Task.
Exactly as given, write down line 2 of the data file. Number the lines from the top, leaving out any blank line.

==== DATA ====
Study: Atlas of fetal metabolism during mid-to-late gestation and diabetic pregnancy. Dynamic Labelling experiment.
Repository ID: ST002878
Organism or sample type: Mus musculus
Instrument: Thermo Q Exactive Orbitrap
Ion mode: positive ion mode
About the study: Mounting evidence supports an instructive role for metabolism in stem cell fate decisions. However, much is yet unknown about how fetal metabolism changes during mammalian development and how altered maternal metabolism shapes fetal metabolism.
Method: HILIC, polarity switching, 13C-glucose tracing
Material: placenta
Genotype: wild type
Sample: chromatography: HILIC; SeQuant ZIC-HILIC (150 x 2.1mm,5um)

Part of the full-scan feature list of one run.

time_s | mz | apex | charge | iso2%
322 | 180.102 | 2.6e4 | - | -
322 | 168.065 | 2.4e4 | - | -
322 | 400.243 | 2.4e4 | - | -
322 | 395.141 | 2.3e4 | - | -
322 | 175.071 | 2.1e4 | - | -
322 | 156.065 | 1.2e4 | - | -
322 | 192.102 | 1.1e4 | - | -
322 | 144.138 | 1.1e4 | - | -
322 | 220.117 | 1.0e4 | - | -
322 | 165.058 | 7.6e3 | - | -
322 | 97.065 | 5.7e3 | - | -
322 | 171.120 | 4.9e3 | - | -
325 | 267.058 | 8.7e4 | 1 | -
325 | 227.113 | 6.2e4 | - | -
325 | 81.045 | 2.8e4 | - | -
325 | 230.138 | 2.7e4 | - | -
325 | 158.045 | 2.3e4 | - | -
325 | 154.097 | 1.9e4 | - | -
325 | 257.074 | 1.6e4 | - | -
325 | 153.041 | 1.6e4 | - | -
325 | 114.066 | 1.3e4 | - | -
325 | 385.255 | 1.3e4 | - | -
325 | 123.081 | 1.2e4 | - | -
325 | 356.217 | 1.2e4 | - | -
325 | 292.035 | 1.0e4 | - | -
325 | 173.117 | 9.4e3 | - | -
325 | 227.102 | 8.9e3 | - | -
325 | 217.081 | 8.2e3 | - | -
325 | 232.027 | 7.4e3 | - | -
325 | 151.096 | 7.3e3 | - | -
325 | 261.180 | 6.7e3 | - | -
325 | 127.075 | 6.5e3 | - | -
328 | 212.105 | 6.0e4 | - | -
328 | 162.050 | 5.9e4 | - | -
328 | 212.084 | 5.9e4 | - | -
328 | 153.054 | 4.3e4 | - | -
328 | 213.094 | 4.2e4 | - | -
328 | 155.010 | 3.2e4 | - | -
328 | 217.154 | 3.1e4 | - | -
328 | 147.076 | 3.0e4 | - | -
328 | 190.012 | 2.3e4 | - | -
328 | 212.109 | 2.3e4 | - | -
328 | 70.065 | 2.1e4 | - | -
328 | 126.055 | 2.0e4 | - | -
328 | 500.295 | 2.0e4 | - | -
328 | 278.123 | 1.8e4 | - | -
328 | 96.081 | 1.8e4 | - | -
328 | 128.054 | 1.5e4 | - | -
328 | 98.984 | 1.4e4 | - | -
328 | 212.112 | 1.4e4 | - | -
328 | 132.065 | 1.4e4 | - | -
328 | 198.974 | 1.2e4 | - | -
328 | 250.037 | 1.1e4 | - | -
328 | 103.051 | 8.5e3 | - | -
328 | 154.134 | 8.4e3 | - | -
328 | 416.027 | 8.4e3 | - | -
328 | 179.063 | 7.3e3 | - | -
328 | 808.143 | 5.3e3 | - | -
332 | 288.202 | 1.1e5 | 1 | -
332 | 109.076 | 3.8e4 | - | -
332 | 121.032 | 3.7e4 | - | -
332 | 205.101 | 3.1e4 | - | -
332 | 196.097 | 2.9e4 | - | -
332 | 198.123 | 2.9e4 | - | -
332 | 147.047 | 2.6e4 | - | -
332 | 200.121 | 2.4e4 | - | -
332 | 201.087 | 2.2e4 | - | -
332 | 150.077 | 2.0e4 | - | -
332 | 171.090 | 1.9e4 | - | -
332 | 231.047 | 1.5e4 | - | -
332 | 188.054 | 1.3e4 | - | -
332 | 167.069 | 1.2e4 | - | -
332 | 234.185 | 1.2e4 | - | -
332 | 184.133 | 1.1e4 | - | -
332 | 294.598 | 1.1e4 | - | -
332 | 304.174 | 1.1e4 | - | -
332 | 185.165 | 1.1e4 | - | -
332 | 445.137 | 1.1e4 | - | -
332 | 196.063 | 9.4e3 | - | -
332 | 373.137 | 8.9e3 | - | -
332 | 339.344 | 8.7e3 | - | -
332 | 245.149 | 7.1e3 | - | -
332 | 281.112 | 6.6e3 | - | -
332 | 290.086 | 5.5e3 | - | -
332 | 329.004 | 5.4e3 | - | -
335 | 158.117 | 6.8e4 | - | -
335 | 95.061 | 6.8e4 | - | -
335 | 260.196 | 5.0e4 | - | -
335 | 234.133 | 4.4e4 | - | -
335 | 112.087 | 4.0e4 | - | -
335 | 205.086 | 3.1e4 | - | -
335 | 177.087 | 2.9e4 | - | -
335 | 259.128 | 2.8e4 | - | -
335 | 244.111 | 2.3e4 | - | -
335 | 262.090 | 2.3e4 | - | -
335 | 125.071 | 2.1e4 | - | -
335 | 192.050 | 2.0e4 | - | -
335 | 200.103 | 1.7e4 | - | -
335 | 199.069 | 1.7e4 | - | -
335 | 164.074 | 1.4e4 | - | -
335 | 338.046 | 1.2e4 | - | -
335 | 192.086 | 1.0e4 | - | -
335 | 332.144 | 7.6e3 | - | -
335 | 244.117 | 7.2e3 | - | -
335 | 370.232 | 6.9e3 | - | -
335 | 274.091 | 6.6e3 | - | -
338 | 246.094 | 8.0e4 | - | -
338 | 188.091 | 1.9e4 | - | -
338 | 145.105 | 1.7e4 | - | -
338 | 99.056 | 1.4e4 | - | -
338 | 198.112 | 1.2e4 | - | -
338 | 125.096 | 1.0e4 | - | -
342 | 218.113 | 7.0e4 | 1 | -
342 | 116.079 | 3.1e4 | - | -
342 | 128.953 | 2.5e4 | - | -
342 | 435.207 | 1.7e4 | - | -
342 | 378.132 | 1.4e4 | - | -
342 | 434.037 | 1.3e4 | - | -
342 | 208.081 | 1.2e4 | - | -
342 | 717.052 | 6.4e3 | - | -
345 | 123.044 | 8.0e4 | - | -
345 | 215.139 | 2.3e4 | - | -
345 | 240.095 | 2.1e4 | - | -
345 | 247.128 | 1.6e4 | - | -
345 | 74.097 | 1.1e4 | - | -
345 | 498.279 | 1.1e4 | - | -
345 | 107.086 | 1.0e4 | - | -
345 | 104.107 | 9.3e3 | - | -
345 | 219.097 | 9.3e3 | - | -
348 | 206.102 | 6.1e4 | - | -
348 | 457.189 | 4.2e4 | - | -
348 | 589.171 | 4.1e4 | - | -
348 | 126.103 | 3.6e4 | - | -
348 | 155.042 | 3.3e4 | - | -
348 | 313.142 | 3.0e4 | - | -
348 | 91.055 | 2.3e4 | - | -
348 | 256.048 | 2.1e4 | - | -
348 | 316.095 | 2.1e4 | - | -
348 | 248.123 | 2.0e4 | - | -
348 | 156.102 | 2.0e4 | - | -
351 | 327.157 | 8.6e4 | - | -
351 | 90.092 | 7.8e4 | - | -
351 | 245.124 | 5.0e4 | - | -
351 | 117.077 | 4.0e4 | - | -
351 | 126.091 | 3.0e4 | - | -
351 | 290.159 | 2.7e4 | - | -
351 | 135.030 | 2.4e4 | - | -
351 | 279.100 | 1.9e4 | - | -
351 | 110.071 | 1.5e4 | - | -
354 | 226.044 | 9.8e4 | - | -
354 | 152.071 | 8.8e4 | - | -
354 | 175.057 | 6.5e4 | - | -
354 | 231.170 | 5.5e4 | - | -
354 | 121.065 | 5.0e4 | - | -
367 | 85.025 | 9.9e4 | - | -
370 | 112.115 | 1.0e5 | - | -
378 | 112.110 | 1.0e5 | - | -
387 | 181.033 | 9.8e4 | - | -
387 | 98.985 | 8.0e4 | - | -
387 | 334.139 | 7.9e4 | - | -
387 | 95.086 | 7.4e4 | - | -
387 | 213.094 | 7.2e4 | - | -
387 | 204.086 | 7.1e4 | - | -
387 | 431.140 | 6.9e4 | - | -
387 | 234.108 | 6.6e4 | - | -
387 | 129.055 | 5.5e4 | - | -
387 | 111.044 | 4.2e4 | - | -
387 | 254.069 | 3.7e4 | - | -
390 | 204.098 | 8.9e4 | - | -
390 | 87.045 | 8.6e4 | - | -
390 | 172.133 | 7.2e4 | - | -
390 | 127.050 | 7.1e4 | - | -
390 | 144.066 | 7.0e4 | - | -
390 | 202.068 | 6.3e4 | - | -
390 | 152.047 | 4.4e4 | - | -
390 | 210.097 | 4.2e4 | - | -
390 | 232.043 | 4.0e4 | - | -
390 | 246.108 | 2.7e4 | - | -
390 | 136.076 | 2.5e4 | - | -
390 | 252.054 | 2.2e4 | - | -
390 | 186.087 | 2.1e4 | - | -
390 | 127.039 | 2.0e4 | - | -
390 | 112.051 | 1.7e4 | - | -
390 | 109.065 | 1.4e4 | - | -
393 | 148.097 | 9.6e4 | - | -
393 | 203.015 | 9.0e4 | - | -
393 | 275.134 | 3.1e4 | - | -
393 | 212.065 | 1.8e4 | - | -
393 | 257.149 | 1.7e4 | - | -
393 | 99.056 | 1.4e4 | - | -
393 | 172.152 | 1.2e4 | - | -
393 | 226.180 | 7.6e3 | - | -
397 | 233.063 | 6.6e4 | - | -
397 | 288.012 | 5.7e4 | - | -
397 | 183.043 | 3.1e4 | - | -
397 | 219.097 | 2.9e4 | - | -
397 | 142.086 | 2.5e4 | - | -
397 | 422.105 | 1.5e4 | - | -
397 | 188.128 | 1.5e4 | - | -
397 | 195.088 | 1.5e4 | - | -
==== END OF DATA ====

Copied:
Repository ID: ST002878